At the moment I still have around $30k in investable cash. I keep $11k in a savings account for a rainy day or for my future mortgage deposit (that is if I ever decide to settle down). A lot of money is swashing around between accounts as I close one account to open another. I closed my Capital One Investing taxable account in favor of my Merrill Edge which combined my Bank of America account with my brokerage account. Merrill gives me 100 free trades a month since my account size is large enough to qualify for the offer, so I took the leap to basically free trades ... For a dividend investor 100 trades a month is way more than enough.    And soon , I will be closing my Fidelity Roth IRA account and moving all the funds to the Merrill taxable account where I will be able to enjoy using my cash in commission free trades. Everything then will all be combined into one account which will make managing and paperwork much simpler.

If my account size becomes super large to the point that it may be risky having all of my money invested under one account, I may consider opening several taxable accounts just in case one of the brokerage firms go under. Merrill Edge which is Bank of America is quite reputable, so I am quite happy with the broker and the security features and customer service so far.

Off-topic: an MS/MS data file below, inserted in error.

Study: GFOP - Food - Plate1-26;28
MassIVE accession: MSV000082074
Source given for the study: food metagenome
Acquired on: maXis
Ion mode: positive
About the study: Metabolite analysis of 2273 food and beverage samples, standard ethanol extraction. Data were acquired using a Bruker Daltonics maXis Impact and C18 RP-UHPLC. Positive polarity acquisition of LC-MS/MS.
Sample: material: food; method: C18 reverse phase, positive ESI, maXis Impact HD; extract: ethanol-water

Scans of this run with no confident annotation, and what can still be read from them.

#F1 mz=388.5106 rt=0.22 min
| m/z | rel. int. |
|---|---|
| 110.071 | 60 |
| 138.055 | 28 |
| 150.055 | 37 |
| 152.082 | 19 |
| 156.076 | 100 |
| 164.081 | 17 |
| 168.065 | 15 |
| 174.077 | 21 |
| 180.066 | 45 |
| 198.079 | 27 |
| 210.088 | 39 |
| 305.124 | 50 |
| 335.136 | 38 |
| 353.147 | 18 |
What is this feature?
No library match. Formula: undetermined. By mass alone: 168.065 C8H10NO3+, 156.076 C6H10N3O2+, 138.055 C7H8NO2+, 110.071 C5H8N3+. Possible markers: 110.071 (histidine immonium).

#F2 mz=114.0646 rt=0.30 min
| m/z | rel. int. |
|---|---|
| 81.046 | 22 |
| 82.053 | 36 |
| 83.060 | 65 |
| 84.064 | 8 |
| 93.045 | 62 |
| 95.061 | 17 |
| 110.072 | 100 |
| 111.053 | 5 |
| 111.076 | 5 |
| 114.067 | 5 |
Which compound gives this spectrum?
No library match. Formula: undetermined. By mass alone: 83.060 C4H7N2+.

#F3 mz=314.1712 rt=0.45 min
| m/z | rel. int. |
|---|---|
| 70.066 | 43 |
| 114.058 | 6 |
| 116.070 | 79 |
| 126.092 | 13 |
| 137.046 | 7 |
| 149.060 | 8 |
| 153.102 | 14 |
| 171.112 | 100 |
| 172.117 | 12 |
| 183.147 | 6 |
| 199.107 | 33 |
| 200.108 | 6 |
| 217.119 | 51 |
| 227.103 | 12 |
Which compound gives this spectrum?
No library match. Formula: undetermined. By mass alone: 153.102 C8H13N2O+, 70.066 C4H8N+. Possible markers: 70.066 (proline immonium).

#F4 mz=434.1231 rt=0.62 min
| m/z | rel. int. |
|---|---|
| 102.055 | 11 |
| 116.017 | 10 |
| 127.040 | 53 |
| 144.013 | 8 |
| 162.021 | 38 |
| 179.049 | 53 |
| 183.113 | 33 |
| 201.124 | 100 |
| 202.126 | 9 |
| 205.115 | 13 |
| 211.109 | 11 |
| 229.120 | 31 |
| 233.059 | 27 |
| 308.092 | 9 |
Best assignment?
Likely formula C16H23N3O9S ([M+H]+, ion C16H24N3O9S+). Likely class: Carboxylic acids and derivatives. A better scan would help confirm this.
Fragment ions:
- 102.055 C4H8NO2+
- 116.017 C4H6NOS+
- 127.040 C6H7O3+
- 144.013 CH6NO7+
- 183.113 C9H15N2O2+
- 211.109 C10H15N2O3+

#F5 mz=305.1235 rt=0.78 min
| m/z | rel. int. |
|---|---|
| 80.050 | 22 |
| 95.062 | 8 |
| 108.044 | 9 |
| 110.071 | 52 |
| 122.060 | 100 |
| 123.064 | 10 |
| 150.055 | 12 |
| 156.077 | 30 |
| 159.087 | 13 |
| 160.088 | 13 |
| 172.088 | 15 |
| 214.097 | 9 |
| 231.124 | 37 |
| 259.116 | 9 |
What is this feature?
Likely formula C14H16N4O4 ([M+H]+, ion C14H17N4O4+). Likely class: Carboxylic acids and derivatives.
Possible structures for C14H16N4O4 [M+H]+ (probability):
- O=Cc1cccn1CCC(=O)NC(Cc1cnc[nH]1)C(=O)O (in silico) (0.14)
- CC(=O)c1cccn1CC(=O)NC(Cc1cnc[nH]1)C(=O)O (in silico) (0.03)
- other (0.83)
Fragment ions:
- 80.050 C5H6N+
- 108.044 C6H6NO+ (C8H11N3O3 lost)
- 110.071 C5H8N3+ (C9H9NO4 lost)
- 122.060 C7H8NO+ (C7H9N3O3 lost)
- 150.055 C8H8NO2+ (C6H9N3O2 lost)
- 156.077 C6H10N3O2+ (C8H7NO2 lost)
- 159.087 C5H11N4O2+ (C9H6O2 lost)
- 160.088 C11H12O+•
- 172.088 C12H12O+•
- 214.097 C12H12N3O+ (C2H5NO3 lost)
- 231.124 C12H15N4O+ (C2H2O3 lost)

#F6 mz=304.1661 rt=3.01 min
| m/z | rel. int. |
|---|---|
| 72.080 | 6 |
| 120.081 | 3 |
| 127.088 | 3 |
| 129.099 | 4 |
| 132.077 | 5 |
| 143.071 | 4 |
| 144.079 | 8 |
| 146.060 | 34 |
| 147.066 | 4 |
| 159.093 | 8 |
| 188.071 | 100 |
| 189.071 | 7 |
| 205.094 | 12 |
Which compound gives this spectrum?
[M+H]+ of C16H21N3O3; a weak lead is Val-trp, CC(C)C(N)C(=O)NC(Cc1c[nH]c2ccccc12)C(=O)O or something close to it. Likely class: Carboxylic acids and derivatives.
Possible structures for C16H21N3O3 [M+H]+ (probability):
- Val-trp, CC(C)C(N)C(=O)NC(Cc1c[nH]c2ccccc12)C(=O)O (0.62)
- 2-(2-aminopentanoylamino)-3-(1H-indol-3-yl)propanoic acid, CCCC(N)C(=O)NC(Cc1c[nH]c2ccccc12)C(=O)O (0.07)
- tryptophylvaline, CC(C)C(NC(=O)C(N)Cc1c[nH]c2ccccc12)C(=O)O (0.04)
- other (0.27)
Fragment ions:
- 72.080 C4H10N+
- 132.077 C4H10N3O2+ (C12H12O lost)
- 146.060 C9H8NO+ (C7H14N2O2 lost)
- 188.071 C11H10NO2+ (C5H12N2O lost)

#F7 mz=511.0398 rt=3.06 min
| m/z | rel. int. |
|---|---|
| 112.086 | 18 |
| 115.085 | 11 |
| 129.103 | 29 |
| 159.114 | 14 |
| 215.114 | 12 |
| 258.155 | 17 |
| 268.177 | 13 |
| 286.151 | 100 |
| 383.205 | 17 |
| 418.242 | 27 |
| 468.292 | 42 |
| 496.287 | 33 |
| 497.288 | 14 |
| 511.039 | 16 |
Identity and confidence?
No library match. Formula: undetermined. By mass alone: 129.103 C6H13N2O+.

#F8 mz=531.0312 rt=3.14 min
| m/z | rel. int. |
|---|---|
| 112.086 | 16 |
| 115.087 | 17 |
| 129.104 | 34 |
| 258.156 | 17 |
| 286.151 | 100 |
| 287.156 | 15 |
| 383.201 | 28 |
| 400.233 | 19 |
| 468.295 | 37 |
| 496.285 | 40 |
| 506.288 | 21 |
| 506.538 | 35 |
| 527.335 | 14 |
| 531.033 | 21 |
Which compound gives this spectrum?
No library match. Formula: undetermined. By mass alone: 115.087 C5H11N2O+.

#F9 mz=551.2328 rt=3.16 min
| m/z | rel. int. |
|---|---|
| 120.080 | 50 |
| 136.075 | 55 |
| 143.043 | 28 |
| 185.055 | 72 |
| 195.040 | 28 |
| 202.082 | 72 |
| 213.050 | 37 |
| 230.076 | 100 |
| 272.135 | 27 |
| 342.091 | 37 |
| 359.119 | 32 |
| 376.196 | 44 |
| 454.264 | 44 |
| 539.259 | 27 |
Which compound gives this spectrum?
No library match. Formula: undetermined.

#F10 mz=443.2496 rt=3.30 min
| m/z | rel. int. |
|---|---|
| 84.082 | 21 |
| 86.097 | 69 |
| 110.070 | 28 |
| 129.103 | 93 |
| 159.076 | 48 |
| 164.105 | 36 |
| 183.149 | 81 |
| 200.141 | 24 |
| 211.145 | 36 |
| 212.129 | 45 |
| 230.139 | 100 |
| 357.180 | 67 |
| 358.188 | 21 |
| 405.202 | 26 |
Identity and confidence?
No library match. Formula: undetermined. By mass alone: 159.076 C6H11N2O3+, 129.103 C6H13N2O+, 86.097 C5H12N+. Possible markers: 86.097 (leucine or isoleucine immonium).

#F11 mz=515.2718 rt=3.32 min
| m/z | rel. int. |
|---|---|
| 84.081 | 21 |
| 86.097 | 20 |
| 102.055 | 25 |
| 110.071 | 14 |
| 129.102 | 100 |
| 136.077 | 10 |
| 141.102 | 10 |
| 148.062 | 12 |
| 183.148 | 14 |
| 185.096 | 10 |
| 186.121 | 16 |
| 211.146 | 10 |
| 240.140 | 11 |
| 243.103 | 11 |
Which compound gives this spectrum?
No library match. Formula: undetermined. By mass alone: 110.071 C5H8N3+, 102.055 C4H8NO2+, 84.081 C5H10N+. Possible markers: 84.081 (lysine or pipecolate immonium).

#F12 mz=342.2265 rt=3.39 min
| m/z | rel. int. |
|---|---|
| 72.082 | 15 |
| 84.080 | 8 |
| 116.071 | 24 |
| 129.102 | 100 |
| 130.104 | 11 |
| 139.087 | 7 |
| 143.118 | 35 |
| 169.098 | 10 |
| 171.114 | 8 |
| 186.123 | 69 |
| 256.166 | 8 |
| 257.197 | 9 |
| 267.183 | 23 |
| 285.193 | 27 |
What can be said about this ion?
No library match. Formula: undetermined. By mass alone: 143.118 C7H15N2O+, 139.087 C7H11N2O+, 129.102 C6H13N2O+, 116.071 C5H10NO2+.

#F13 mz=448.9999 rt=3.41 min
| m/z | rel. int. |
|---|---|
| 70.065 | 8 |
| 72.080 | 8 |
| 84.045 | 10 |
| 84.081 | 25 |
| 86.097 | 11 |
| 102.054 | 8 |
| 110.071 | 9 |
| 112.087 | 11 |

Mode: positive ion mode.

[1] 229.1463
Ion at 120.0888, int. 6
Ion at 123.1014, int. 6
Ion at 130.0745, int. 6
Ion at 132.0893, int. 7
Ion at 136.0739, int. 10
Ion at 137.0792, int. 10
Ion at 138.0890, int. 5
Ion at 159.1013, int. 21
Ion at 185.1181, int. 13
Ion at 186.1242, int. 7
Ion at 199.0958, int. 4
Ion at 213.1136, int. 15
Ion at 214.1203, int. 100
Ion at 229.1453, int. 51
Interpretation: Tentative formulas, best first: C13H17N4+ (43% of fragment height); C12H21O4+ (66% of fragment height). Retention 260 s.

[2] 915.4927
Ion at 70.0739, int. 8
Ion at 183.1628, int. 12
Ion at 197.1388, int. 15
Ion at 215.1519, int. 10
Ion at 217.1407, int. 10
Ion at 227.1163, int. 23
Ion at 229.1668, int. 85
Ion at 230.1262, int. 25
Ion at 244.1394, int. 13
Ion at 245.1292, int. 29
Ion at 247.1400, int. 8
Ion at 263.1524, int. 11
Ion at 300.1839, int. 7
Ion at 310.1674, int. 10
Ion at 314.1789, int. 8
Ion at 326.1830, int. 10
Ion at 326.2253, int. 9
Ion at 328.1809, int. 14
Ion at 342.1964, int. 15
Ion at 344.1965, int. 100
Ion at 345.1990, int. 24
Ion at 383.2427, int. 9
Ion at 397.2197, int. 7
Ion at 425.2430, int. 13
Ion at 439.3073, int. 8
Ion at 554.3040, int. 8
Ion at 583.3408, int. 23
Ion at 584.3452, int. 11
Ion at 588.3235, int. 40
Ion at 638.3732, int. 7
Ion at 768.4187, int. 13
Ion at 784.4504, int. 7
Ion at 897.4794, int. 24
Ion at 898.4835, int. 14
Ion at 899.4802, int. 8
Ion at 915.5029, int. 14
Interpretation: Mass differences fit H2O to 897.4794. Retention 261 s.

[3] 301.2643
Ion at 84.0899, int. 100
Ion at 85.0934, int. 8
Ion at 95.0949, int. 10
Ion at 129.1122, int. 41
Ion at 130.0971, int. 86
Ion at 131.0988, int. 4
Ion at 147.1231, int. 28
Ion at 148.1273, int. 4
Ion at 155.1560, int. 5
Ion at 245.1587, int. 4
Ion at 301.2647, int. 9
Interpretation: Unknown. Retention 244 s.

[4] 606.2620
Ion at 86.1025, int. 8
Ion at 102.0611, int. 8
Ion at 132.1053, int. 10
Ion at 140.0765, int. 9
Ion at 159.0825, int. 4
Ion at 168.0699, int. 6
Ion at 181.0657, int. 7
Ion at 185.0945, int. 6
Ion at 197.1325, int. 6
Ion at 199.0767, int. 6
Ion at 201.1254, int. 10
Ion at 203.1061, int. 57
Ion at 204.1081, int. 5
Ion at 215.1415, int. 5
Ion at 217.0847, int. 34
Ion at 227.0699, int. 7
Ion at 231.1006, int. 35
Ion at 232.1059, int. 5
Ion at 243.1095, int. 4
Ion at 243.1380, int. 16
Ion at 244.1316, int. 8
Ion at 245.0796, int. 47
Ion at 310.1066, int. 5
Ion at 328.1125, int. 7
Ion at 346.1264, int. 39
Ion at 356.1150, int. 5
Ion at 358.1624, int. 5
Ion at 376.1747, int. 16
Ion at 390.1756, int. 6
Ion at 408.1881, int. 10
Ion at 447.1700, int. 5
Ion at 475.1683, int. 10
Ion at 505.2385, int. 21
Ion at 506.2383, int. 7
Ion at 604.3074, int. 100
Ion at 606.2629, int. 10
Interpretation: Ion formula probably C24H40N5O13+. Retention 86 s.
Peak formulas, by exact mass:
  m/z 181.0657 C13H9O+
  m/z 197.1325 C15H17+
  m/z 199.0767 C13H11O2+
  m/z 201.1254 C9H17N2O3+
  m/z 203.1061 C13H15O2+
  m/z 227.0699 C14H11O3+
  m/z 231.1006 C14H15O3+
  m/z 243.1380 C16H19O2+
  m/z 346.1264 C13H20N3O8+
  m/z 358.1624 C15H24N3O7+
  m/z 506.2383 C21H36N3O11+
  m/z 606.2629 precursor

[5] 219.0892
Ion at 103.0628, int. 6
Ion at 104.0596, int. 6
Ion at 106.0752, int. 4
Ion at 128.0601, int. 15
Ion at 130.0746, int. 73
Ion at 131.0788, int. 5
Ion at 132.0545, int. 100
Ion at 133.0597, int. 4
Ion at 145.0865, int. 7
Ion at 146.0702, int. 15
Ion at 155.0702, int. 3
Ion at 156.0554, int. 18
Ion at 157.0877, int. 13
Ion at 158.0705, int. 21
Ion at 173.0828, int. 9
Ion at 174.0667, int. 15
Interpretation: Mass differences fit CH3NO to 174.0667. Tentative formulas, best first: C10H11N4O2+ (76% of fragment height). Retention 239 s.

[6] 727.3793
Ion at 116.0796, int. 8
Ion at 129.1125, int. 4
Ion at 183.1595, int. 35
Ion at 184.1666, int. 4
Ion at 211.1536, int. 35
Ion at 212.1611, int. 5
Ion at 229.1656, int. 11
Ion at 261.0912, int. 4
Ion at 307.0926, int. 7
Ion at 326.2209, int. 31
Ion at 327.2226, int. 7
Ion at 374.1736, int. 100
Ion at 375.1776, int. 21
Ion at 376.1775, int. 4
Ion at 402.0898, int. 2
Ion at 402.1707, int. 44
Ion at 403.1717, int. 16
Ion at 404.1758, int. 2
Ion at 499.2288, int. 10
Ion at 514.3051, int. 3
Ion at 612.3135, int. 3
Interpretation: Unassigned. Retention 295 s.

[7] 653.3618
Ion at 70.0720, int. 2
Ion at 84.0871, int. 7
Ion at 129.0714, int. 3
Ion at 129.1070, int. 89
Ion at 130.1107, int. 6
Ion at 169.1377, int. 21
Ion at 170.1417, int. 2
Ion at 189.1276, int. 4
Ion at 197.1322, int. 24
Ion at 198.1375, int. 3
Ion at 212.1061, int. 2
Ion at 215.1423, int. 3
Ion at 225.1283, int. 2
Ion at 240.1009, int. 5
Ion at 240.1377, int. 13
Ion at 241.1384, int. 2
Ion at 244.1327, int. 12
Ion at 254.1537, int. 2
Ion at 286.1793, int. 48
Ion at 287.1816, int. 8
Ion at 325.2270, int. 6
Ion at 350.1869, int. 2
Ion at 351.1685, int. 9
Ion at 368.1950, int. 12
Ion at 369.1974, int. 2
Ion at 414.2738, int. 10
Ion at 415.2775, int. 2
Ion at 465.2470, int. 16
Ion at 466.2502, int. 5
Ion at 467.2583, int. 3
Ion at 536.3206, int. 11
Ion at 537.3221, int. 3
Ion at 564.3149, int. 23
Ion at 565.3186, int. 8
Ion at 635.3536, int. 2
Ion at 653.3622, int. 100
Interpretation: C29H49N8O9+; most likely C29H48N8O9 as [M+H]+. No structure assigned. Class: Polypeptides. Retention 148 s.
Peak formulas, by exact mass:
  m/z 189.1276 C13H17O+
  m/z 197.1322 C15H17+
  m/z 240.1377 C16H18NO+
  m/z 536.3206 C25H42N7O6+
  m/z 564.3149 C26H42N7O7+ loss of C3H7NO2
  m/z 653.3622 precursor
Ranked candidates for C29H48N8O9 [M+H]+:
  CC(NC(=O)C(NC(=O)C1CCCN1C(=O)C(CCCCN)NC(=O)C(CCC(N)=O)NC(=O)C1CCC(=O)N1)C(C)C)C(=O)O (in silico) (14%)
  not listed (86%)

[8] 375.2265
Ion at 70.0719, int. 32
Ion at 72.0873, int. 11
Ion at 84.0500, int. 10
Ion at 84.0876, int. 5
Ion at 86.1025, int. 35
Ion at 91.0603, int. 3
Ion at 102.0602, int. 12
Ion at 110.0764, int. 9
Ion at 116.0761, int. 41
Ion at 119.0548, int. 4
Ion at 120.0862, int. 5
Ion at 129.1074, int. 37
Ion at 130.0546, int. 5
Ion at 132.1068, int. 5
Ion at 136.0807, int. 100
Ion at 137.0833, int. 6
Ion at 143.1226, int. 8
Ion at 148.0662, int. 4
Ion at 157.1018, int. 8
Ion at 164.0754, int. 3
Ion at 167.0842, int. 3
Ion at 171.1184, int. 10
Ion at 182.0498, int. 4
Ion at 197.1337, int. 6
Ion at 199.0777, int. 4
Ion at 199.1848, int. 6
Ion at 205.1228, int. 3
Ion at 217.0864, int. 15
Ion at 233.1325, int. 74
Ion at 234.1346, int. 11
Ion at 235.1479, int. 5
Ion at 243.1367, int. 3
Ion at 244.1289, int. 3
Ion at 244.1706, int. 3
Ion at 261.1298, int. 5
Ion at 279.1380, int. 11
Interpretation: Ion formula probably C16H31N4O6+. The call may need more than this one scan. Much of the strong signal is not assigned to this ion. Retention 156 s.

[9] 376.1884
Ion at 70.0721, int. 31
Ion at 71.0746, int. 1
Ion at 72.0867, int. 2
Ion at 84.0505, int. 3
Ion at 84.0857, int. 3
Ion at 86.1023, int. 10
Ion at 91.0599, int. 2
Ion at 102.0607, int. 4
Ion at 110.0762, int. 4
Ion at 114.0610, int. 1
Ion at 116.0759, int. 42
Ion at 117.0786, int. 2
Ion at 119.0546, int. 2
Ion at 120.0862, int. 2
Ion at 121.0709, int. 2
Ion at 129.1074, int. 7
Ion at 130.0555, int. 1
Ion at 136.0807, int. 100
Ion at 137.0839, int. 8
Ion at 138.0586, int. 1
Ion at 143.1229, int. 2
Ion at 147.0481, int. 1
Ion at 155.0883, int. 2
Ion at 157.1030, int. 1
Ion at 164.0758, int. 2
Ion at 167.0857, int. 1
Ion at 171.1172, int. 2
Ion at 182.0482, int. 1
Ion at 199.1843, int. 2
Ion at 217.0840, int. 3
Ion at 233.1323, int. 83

Thursday, May 18, 2017

April 2017 Portfolio Summary

I'll post data for the end of April by using data from May 12, since I was busy on a trip around the beginning of May.

A lot of things happened in April. As shown in the previous post, the dividends I received was a record high totaling $844 in April. The portfolio dollar growth has been steady for a while now but the annual dividends amount continues to climb ever higher.

The purpose of this portfolio is income accumulation. The portfolio on its own is outputting around 2.7% yield. So every $100 invested gives me $2.7 per year in cash. I use this money to either live off of or buy more investments.

Below is a treemap chart of my portfolio. I have placed very large bets on tobacco, Home Depot, JNJ, Realty Income, Becton Dickinson, Visa, and Pepsi. As you can see, most of my investments are in the Purple or Consumer Staples sector as they all pay very generous dividends and are one of the most predictable businesses around.

I have reduced my cash position for my housing down payment and allocated more funds to buy shares. I still do have around $40k or so in cash that I can buy if I need to, but I like to keep a decent cash position for emergency or opportunities.


I hold 40 stocks in my portfolio. This is a bit more than I like but all have passed my screening criterias and I will not hesitate to add more if any of their prices drop. I have been adding predominantly to positions I already hold, and have not added new positions. The latest new position was ITW which is a dividend aristocrat industrial.